The e-sports industry is hindered by uncertainty about the BGMI ban. The talk that BGMI might be banned in India is bad news for players, tournament organizers, and people who stream games. As players move on to other games, BGMI tournaments are getting pushed back. Battlegrounds Mobile India (BGMI), one of the most popular online games in India, has been taken off from the Google Play and Apple App Stores. This has led many people to think that the game has been banned in India. This has caused tournaments to be put off, gamers to switch to new games, and players to worry about what to do next.
A BGMI gamer named Parichay “Paradox” Bansal said that the rumors about BGMI being banned will have a significant effect on him as a player and that he is worried about how to deal with the current lack of information. So, he wants to focus more on streaming until the BGMI ban is more apparent.
“I stream BGMI almost regularly, except sometimes when we have an ongoing important tournament. I stream on my YouTube channel named Paradox Gaming and also on the Loco (game streaming platform). I won’t be pausing streaming due to the said ban, I’ll just take a couple of days off and go back at it. Until the ban is confirmed, I think streaming BGMI makes sense,” he said.
If there is a ban, Shivam Rao, co-founder of Trinity Gaming India, a marketing partner to BGMI, said it would impact the income of gamers. “Many skilled gamers have left their families, homes and traditional jobs to build and pursue their careers as professionals. Such a ban will make their future and careers uncertain. Options for players and gamers will reduce drastically. If the ban decision holds, we will probably see a decline in the number of gamers and its communities across India,” he said.
Gamers like Bansal, who have played in most of the BGMI tournaments that have been held so far, used to win more than $30,000 as a team.
Rohit Agarwal, founder, and director of Alpha Zegus, a marketing agency that focuses on gaming and lifestyle and manages the portfolios of BGMI content creators, said that BGMI gamers and tournament organizers would be the ones who will be hurt the most.
“Last time during PUBG (PlayerUnknown’s Battlegrounds) ban, all the e-sports players were sitting at home doing nothing. For them, it is a difficult situation and switching to another game means starting from scratch. And they are doing this over and over again,” he said.
The Esports Premier League (ESPL), which is a franchise-based e-sports league, said on Monday that the finals of the second season would be moved because BGMI was taken off app stores. The second season was supposed to take place between August 1 and 5, with a prize pool of Rs 1 crore.
“We are constrained to put ESPL Season 2 on hold in light of the government’s directions and the prevailing circumstances. This is an unfortunate situation for all e-sports enthusiasts,” the ESPL said in a statement released on Monday.
A South Korean company called Krafton makes and sells video games and has been planning many tournaments in India with the help of organizers. It had four pro and semi-pro tournaments in 2022, with a total prize pool of Rs 6 crore.
But Krafton will likely stop its upcoming tournaments because of the uncertainty surrounding BGMI. “I think they (the tournaments) will be on hold until we hear an official communication from Krafton or the government about the future of the game. It is a setback for the Indian e-sports industry,” said Rohit Jagasia, founder and CEO of Revenant Esports.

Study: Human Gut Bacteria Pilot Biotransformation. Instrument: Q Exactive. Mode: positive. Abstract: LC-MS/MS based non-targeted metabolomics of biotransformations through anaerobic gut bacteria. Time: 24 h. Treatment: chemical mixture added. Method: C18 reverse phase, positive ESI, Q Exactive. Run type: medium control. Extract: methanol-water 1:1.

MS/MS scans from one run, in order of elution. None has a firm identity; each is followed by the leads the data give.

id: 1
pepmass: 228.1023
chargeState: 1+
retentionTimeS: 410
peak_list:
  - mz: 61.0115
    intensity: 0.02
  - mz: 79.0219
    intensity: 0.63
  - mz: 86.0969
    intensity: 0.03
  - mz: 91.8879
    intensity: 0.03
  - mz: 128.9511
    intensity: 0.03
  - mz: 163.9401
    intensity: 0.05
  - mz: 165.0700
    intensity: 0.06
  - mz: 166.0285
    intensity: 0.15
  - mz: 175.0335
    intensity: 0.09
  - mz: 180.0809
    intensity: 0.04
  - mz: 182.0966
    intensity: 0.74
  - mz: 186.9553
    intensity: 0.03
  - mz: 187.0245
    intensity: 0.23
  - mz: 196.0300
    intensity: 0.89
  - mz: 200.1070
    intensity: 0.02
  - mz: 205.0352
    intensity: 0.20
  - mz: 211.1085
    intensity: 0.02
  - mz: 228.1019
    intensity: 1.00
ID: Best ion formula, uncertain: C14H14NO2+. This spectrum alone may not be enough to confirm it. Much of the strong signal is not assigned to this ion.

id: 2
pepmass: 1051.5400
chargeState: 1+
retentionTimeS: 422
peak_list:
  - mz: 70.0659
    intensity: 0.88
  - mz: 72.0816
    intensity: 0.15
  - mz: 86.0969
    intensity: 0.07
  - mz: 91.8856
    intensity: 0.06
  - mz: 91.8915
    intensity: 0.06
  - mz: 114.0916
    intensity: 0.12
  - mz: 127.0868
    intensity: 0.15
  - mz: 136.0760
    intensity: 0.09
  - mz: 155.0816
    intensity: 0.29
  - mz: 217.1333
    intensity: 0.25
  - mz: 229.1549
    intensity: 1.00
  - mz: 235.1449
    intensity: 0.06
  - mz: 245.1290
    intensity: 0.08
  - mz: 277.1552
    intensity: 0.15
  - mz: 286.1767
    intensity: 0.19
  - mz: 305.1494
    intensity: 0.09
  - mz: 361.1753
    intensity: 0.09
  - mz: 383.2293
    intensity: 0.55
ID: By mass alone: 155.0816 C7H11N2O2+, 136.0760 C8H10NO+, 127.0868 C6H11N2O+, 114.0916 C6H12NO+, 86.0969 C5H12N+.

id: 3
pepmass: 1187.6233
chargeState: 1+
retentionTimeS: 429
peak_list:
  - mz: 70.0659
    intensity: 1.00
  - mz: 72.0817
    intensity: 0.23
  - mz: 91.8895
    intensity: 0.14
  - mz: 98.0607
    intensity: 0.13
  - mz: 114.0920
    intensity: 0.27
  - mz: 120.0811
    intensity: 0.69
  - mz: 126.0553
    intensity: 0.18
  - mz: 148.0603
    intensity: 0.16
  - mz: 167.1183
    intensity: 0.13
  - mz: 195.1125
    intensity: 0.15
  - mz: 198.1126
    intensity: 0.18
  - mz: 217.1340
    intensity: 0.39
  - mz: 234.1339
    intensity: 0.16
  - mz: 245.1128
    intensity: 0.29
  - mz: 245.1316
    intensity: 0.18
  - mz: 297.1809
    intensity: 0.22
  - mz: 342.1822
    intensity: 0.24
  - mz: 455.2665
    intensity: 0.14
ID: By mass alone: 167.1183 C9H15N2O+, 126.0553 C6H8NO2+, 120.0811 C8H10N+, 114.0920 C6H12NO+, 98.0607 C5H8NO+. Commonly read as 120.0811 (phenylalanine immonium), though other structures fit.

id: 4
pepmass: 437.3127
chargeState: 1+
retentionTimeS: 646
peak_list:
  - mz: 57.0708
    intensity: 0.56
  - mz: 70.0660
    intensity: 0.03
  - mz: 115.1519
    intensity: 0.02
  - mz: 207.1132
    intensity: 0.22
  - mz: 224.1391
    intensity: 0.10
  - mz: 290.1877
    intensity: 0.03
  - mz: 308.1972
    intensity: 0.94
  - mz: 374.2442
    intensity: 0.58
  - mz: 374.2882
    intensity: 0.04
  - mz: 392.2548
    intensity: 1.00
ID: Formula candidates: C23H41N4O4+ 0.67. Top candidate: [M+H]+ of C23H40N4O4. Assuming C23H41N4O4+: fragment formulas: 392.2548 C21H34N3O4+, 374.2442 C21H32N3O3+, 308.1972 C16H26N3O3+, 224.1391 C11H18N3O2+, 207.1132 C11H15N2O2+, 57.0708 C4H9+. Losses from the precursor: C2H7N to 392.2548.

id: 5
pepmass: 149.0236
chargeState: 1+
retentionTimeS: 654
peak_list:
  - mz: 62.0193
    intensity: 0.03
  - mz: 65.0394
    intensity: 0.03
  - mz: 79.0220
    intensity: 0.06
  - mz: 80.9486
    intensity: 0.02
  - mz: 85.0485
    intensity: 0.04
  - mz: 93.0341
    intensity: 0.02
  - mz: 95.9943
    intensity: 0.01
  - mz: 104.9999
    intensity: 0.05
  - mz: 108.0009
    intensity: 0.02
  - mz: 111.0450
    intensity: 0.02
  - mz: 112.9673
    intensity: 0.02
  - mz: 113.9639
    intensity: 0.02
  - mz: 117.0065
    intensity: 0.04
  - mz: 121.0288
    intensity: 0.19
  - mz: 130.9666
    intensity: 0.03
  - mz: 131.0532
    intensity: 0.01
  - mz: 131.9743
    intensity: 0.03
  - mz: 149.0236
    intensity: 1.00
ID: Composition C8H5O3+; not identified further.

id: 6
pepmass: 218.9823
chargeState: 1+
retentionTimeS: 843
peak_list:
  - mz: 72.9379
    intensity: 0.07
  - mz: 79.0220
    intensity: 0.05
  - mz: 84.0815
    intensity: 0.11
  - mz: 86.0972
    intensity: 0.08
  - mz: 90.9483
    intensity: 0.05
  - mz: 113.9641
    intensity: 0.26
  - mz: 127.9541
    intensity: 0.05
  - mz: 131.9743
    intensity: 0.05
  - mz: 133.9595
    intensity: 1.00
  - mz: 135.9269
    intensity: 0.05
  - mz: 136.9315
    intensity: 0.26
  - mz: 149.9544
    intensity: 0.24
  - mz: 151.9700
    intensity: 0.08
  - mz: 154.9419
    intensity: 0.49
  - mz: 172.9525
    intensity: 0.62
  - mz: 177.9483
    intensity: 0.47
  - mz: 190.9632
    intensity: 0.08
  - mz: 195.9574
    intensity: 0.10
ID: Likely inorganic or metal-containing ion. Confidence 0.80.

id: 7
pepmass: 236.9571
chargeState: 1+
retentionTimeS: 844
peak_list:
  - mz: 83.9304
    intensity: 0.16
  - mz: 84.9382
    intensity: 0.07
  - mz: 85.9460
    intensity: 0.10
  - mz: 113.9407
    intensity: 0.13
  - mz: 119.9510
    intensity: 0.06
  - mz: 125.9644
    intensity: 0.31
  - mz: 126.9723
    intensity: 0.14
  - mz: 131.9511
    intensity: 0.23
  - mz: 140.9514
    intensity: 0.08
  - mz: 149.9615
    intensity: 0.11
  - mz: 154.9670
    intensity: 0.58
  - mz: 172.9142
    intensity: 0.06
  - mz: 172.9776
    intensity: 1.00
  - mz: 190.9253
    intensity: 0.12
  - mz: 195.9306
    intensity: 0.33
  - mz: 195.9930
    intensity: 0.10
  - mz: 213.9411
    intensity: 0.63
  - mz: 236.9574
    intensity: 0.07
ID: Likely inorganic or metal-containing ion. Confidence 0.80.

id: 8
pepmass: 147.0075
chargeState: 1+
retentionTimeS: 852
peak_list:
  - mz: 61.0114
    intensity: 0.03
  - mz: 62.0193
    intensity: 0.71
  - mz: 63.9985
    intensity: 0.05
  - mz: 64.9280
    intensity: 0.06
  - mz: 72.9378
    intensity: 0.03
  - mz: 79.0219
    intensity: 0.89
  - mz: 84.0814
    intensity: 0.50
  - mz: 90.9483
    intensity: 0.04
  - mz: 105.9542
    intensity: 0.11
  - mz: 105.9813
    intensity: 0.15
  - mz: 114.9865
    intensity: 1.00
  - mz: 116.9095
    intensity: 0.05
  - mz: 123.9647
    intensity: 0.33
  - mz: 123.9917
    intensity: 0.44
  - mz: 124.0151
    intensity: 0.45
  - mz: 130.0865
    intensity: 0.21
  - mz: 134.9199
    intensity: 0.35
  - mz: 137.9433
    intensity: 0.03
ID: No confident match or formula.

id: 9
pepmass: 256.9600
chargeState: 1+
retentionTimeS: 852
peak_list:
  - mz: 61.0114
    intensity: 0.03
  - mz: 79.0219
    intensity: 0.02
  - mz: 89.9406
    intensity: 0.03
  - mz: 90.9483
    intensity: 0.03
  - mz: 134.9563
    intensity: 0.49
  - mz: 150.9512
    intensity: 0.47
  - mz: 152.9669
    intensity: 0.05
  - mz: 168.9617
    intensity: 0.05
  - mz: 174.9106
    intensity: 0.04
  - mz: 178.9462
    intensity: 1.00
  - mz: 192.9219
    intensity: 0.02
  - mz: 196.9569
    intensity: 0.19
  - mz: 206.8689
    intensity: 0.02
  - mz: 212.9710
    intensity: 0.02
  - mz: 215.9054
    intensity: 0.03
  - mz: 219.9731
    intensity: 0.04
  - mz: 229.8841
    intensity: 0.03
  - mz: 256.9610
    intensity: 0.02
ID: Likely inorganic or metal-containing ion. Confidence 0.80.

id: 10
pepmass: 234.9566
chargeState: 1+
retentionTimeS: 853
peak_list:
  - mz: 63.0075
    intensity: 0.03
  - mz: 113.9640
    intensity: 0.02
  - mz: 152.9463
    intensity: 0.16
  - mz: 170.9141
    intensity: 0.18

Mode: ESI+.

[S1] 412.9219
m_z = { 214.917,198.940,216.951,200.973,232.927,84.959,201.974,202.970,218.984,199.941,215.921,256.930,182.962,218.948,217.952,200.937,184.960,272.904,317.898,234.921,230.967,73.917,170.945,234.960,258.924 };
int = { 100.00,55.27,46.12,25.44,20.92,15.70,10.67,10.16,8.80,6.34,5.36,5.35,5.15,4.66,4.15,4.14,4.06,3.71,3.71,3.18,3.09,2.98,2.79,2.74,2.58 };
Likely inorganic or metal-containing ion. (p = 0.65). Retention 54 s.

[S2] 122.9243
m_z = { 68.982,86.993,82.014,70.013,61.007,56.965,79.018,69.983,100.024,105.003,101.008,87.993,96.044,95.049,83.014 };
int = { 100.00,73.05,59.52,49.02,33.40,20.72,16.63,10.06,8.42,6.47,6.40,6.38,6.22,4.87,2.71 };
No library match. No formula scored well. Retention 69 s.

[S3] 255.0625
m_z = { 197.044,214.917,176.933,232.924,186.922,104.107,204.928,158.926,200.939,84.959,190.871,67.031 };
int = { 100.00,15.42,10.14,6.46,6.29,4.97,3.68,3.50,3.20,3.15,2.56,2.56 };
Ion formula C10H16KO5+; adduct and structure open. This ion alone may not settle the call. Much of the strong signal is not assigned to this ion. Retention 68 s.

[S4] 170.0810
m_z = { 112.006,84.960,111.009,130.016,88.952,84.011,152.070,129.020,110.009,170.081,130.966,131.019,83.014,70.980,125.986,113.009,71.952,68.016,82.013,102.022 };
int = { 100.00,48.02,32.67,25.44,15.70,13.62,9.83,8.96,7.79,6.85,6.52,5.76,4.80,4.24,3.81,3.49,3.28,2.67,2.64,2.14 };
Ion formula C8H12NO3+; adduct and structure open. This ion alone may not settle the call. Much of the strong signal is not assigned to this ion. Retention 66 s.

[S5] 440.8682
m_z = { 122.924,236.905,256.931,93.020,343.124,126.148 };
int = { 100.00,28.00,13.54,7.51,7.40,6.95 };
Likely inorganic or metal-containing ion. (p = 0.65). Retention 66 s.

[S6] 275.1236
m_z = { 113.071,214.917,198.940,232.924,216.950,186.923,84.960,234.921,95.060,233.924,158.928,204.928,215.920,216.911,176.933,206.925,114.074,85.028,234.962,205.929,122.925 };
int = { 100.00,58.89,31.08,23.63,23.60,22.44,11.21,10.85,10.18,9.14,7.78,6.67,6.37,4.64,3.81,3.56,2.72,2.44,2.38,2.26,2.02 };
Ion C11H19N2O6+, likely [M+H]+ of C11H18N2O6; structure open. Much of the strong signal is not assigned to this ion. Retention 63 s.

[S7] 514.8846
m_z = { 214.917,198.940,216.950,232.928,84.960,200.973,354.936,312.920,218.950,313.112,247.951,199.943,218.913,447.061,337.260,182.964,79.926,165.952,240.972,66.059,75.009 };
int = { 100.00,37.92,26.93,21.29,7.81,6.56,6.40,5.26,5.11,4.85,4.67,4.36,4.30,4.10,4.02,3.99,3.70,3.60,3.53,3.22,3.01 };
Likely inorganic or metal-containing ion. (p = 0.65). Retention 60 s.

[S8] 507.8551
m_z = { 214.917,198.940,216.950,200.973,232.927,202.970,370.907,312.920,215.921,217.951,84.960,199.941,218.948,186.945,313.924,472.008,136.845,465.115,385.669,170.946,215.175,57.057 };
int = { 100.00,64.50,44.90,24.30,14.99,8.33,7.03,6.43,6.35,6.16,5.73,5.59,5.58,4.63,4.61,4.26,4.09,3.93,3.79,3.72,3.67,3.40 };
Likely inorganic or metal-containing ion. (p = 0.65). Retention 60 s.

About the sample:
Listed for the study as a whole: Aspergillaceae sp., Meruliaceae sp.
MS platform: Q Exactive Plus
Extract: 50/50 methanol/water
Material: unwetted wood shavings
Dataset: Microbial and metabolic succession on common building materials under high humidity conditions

He also said that most people in India watch BGMI events.
He said, “Lately, we have seen massive eight-figure prize pool tournaments which led non-endemic brands to invest in the ecosystem, which led to more sponsorship.”
When compared to streamers of other games, BGMI content creators who get more viewers make more money from streaming. “Their (BGMI streamers) earnings could range from Rs 20,000-30,000 on the lower side to Rs 8-10 lakh on the higher end, depending on the viewership. For most BGMI creators, this becomes a major revenue model with a 50 percent contribution to their overall revenue pie,” said Agarwal.
Currently, some streamers are still showing BGMI, while others have moved on to other games.
“A similar thing had happened in 2020 when PUBG was banned. Then some five or six months back there was a Free Fire ban. We have been talking to our creators to diversify as it has happened in the past. So there have been quite a few creators who have diversified in the last three to four months. Viewership does differ as BGMI gets higher viewership compared to other games,” Agarwal added.
“Apart from the impact on viewership in case of a BGMI ban, endorsement deals are likely to see a drop too as many brands focus on the size of the audience. “There are certain brands that do endorsement deals only from an eyeballs standpoint. So, for such a creator they will need to ensure that they are maintaining the same viewership they were getting for BGMI,” said Agarwal.
Talent managers and e-sports platforms worry that this uncertainty will make players and content creators lose interest, which could slow the growth of the industry.
A report from EY-FICCI 2022 says that the number of e-sports players will double from 300,000 in 2020 to 600,000 in 2021. As a result, from Rs 750 crore in 2020 to Rs 970 crore last year, the industry’s income went up.“This potential stay will hamper the whole e-sports ecosystem—consumers, businesses, stakeholders, jobs and much more. There is a large investment riding on startups, tournaments and game streaming, it’s a trickle effect waiting to happen,” said Sagar Nair, co-founder, and CEO, of Qlan, a networking app for gamers.